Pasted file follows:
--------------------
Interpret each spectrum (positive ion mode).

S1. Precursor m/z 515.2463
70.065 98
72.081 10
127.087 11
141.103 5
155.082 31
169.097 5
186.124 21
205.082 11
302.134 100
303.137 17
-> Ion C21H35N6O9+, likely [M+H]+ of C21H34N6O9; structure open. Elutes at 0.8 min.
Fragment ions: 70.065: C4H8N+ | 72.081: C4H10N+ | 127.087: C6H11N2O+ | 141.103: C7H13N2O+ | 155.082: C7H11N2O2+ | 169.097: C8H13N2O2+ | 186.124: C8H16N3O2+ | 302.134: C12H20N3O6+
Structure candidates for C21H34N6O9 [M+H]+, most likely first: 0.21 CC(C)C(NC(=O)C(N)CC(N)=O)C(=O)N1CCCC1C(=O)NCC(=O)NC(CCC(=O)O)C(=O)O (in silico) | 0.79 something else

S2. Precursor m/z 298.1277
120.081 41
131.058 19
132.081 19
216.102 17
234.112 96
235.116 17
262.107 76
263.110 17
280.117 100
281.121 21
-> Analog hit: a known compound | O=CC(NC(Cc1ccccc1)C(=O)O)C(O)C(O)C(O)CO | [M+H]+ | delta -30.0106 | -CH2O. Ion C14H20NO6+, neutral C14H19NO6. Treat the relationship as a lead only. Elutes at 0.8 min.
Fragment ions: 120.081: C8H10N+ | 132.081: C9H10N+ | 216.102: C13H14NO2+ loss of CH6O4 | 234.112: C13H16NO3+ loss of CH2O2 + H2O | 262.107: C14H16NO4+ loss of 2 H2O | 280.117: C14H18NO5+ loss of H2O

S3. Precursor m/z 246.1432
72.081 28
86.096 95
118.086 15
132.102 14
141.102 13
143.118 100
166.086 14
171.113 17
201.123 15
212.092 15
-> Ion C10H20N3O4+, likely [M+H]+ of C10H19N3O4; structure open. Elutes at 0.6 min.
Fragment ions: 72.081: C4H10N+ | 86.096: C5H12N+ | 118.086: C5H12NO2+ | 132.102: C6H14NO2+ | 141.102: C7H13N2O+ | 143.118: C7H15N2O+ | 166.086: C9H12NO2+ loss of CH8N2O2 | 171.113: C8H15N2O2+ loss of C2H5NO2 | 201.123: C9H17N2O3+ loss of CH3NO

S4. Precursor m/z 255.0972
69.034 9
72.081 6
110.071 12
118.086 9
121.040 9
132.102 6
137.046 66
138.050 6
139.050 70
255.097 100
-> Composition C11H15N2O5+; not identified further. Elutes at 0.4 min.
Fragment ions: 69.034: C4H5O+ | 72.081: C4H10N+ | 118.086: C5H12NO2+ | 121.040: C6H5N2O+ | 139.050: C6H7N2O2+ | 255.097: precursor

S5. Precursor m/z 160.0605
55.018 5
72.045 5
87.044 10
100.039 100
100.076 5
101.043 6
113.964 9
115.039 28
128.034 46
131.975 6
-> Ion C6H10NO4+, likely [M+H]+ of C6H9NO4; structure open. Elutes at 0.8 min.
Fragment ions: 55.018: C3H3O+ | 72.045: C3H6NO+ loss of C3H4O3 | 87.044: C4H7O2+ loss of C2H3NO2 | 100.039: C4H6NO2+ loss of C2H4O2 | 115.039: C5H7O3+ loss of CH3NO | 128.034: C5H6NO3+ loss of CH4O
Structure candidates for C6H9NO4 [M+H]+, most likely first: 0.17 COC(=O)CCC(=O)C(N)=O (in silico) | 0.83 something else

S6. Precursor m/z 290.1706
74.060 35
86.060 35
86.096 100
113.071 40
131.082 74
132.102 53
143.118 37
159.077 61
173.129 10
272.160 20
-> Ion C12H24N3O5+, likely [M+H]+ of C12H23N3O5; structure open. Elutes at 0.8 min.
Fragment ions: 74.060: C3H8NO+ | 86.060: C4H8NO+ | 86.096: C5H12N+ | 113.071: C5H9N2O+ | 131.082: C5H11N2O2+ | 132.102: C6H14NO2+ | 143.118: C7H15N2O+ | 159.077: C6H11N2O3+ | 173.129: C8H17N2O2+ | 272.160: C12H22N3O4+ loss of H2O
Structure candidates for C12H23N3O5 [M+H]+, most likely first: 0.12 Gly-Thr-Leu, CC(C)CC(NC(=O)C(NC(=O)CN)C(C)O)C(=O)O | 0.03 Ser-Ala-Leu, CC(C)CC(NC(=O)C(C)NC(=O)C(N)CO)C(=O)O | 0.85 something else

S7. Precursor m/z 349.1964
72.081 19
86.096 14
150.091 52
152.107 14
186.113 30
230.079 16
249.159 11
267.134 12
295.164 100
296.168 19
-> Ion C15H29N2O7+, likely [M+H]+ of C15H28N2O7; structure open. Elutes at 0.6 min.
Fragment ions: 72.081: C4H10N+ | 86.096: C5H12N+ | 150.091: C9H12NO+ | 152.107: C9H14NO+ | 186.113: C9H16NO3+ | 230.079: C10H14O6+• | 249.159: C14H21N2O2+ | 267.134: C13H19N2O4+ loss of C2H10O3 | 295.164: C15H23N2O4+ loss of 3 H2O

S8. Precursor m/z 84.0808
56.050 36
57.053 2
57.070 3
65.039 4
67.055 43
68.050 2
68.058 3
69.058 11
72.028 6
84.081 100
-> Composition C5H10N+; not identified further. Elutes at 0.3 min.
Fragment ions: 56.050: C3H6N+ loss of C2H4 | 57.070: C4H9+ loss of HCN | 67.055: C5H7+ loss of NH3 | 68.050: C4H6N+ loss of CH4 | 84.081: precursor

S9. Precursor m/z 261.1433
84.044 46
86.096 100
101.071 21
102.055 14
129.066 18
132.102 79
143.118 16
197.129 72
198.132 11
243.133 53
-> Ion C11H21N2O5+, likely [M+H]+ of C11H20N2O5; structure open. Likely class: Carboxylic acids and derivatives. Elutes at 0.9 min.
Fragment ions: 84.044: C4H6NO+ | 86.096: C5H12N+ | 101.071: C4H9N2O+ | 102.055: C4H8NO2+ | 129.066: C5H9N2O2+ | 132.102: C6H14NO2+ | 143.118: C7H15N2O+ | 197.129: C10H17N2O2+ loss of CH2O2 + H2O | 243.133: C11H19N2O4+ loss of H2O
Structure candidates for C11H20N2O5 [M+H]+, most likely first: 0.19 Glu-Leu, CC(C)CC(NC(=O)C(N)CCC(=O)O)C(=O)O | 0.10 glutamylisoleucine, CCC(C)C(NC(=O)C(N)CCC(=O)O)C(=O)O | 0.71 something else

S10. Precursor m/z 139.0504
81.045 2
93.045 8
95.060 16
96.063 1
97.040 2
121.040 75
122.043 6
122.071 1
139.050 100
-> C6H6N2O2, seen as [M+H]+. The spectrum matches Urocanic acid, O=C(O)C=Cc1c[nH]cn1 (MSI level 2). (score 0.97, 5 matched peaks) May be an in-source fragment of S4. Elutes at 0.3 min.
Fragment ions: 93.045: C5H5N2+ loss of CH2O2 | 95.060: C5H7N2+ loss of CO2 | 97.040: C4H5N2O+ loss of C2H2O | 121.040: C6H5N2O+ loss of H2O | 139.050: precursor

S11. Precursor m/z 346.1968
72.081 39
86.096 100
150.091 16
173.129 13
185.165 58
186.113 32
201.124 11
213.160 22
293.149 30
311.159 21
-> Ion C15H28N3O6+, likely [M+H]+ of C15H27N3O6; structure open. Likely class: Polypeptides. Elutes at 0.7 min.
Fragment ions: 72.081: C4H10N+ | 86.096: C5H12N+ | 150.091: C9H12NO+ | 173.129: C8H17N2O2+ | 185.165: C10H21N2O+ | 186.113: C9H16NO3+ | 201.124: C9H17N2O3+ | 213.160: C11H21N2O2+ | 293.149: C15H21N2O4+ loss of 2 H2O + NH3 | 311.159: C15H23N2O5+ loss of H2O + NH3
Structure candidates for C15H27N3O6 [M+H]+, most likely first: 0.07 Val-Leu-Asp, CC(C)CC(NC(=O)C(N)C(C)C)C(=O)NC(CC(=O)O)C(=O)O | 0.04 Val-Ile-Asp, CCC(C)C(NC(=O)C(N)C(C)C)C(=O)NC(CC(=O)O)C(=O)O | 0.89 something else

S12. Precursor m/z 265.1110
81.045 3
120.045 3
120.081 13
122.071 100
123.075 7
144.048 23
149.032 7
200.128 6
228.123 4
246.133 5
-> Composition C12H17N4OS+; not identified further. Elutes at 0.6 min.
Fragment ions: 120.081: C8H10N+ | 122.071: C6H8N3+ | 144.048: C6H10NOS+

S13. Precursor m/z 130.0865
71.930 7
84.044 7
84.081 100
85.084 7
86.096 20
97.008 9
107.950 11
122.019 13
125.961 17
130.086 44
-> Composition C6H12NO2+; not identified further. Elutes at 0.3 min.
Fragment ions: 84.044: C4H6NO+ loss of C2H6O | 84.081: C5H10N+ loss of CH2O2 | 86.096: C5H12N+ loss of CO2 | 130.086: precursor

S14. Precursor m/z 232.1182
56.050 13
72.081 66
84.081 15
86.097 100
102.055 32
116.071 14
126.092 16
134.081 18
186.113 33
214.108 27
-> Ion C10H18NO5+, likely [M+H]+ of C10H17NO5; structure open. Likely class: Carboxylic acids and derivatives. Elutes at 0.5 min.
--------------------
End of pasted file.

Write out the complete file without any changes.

Interpret each spectrum (positive ion mode).

S1. Precursor m/z 515.2463
70.065 98
72.081 10
127.087 11
141.103 5
155.082 31
169.097 5
186.124 21
205.082 11
302.134 100
303.137 17
-> Ion C21H35N6O9+, likely [M+H]+ of C21H34N6O9; structure open. Elutes at 0.8 min.
Fragment ions: 70.065: C4H8N+ | 72.081: C4H10N+ | 127.087: C6H11N2O+ | 141.103: C7H13N2O+ | 155.082: C7H11N2O2+ | 169.097: C8H13N2O2+ | 186.124: C8H16N3O2+ | 302.134: C12H20N3O6+
Structure candidates for C21H34N6O9 [M+H]+, most likely first: 0.21 CC(C)C(NC(=O)C(N)CC(N)=O)C(=O)N1CCCC1C(=O)NCC(=O)NC(CCC(=O)O)C(=O)O (in silico) | 0.79 something else

S2. Precursor m/z 298.1277
120.081 41
131.058 19
132.081 19
216.102 17
234.112 96
235.116 17
262.107 76
263.110 17
280.117 100
281.121 21
-> Analog hit: a known compound | O=CC(NC(Cc1ccccc1)C(=O)O)C(O)C(O)C(O)CO | [M+H]+ | delta -30.0106 | -CH2O. Ion C14H20NO6+, neutral C14H19NO6. Treat the relationship as a lead only. Elutes at 0.8 min.
Fragment ions: 120.081: C8H10N+ | 132.081: C9H10N+ | 216.102: C13H14NO2+ loss of CH6O4 | 234.112: C13H16NO3+ loss of CH2O2 + H2O | 262.107: C14H16NO4+ loss of 2 H2O | 280.117: C14H18NO5+ loss of H2O

S3. Precursor m/z 246.1432
72.081 28
86.096 95
118.086 15
132.102 14
141.102 13
143.118 100
166.086 14
171.113 17
201.123 15
212.092 15
-> Ion C10H20N3O4+, likely [M+H]+ of C10H19N3O4; structure open. Elutes at 0.6 min.
Fragment ions: 72.081: C4H10N+ | 86.096: C5H12N+ | 118.086: C5H12NO2+ | 132.102: C6H14NO2+ | 141.102: C7H13N2O+ | 143.118: C7H15N2O+ | 166.086: C9H12NO2+ loss of CH8N2O2 | 171.113: C8H15N2O2+ loss of C2H5NO2 | 201.123: C9H17N2O3+ loss of CH3NO

S4. Precursor m/z 255.0972
69.034 9
72.081 6
110.071 12
118.086 9
121.040 9
132.102 6
137.046 66
138.050 6
139.050 70
255.097 100
-> Composition C11H15N2O5+; not identified further. Elutes at 0.4 min.
Fragment ions: 69.034: C4H5O+ | 72.081: C4H10N+ | 118.086: C5H12NO2+ | 121.040: C6H5N2O+ | 139.050: C6H7N2O2+ | 255.097: precursor

S5. Precursor m/z 160.0605
55.018 5
72.045 5
87.044 10
100.039 100
100.076 5
101.043 6
113.964 9
115.039 28
128.034 46
131.975 6
-> Ion C6H10NO4+, likely [M+H]+ of C6H9NO4; structure open. Elutes at 0.8 min.
Fragment ions: 55.018: C3H3O+ | 72.045: C3H6NO+ loss of C3H4O3 | 87.044: C4H7O2+ loss of C2H3NO2 | 100.039: C4H6NO2+ loss of C2H4O2 | 115.039: C5H7O3+ loss of CH3NO | 128.034: C5H6NO3+ loss of CH4O
Structure candidates for C6H9NO4 [M+H]+, most likely first: 0.17 COC(=O)CCC(=O)C(N)=O (in silico) | 0.83 something else

S6. Precursor m/z 290.1706
74.060 35
86.060 35
86.096 100
113.071 40
131.082 74
132.102 53
143.118 37
159.077 61
173.129 10
272.160 20
-> Ion C12H24N3O5+, likely [M+H]+ of C12H23N3O5; structure open. Elutes at 0.8 min.
Fragment ions: 74.060: C3H8NO+ | 86.060: C4H8NO+ | 86.096: C5H12N+ | 113.071: C5H9N2O+ | 131.082: C5H11N2O2+ | 132.102: C6H14NO2+ | 143.118: C7H15N2O+ | 159.077: C6H11N2O3+ | 173.129: C8H17N2O2+ | 272.160: C12H22N3O4+ loss of H2O
Structure candidates for C12H23N3O5 [M+H]+, most likely first: 0.12 Gly-Thr-Leu, CC(C)CC(NC(=O)C(NC(=O)CN)C(C)O)C(=O)O | 0.03 Ser-Ala-Leu, CC(C)CC(NC(=O)C(C)NC(=O)C(N)CO)C(=O)O | 0.85 something else

S7. Precursor m/z 349.1964
72.081 19
86.096 14
150.091 52
152.107 14
186.113 30
230.079 16
249.159 11
267.134 12
295.164 100
296.168 19
-> Ion C15H29N2O7+, likely [M+H]+ of C15H28N2O7; structure open. Elutes at 0.6 min.
Fragment ions: 72.081: C4H10N+ | 86.096: C5H12N+ | 150.091: C9H12NO+ | 152.107: C9H14NO+ | 186.113: C9H16NO3+ | 230.079: C10H14O6+• | 249.159: C14H21N2O2+ | 267.134: C13H19N2O4+ loss of C2H10O3 | 295.164: C15H23N2O4+ loss of 3 H2O

S8. Precursor m/z 84.0808
56.050 36
57.053 2
57.070 3
65.039 4
67.055 43
68.050 2
68.058 3
69.058 11
72.028 6
84.081 100
-> Composition C5H10N+; not identified further. Elutes at 0.3 min.
Fragment ions: 56.050: C3H6N+ loss of C2H4 | 57.070: C4H9+ loss of HCN | 67.055: C5H7+ loss of NH3 | 68.050: C4H6N+ loss of CH4 | 84.081: precursor

S9. Precursor m/z 261.1433
84.044 46
86.096 100
101.071 21
102.055 14
129.066 18
132.102 79
143.118 16
197.129 72
198.132 11
243.133 53
-> Ion C11H21N2O5+, likely [M+H]+ of C11H20N2O5; structure open. Likely class: Carboxylic acids and derivatives. Elutes at 0.9 min.
Fragment ions: 84.044: C4H6NO+ | 86.096: C5H12N+ | 101.071: C4H9N2O+ | 102.055: C4H8NO2+ | 129.066: C5H9N2O2+ | 132.102: C6H14NO2+ | 143.118: C7H15N2O+ | 197.129: C10H17N2O2+ loss of CH2O2 + H2O | 243.133: C11H19N2O4+ loss of H2O
Structure candidates for C11H20N2O5 [M+H]+, most likely first: 0.19 Glu-Leu, CC(C)CC(NC(=O)C(N)CCC(=O)O)C(=O)O | 0.10 glutamylisoleucine, CCC(C)C(NC(=O)C(N)CCC(=O)O)C(=O)O | 0.71 something else

S10. Precursor m/z 139.0504
81.045 2
93.045 8
95.060 16
96.063 1
97.040 2
121.040 75
122.043 6
122.071 1
139.050 100
-> C6H6N2O2, seen as [M+H]+. The spectrum matches Urocanic acid, O=C(O)C=Cc1c[nH]cn1 (MSI level 2). (score 0.97, 5 matched peaks) May be an in-source fragment of S4. Elutes at 0.3 min.
Fragment ions: 93.045: C5H5N2+ loss of CH2O2 | 95.060: C5H7N2+ loss of CO2 | 97.040: C4H5N2O+ loss of C2H2O | 121.040: C6H5N2O+ loss of H2O | 139.050: precursor

S11. Precursor m/z 346.1968
72.081 39
86.096 100
150.091 16
173.129 13
185.165 58
186.113 32
201.124 11
213.160 22
293.149 30
311.159 21
-> Ion C15H28N3O6+, likely [M+H]+ of C15H27N3O6; structure open. Likely class: Polypeptides. Elutes at 0.7 min.
Fragment ions: 72.081: C4H10N+ | 86.096: C5H12N+ | 150.091: C9H12NO+ | 173.129: C8H17N2O2+ | 185.165: C10H21N2O+ | 186.113: C9H16NO3+ | 201.124: C9H17N2O3+ | 213.160: C11H21N2O2+ | 293.149: C15H21N2O4+ loss of 2 H2O + NH3 | 311.159: C15H23N2O5+ loss of H2O + NH3
Structure candidates for C15H27N3O6 [M+H]+, most likely first: 0.07 Val-Leu-Asp, CC(C)CC(NC(=O)C(N)C(C)C)C(=O)NC(CC(=O)O)C(=O)O | 0.04 Val-Ile-Asp, CCC(C)C(NC(=O)C(N)C(C)C)C(=O)NC(CC(=O)O)C(=O)O | 0.89 something else

S12. Precursor m/z 265.1110
81.045 3
120.045 3
120.081 13
122.071 100
123.075 7
144.048 23
149.032 7
200.128 6
228.123 4
246.133 5
-> Composition C12H17N4OS+; not identified further. Elutes at 0.6 min.
Fragment ions: 120.081: C8H10N+ | 122.071: C6H8N3+ | 144.048: C6H10NOS+

S13. Precursor m/z 130.0865
71.930 7
84.044 7
84.081 100
85.084 7
86.096 20
97.008 9
107.950 11
122.019 13
125.961 17
130.086 44
-> Composition C6H12NO2+; not identified further. Elutes at 0.3 min.
Fragment ions: 84.044: C4H6NO+ loss of C2H6O | 84.081: C5H10N+ loss of CH2O2 | 86.096: C5H12N+ loss of CO2 | 130.086: precursor

S14. Precursor m/z 232.1182
56.050 13
72.081 66
84.081 15
86.097 100
102.055 32
116.071 14
126.092 16
134.081 18
186.113 33
214.108 27
-> Ion C10H18NO5+, likely [M+H]+ of C10H17NO5; structure open. Likely class: Carboxylic acids and derivatives. Elutes at 0.5 min.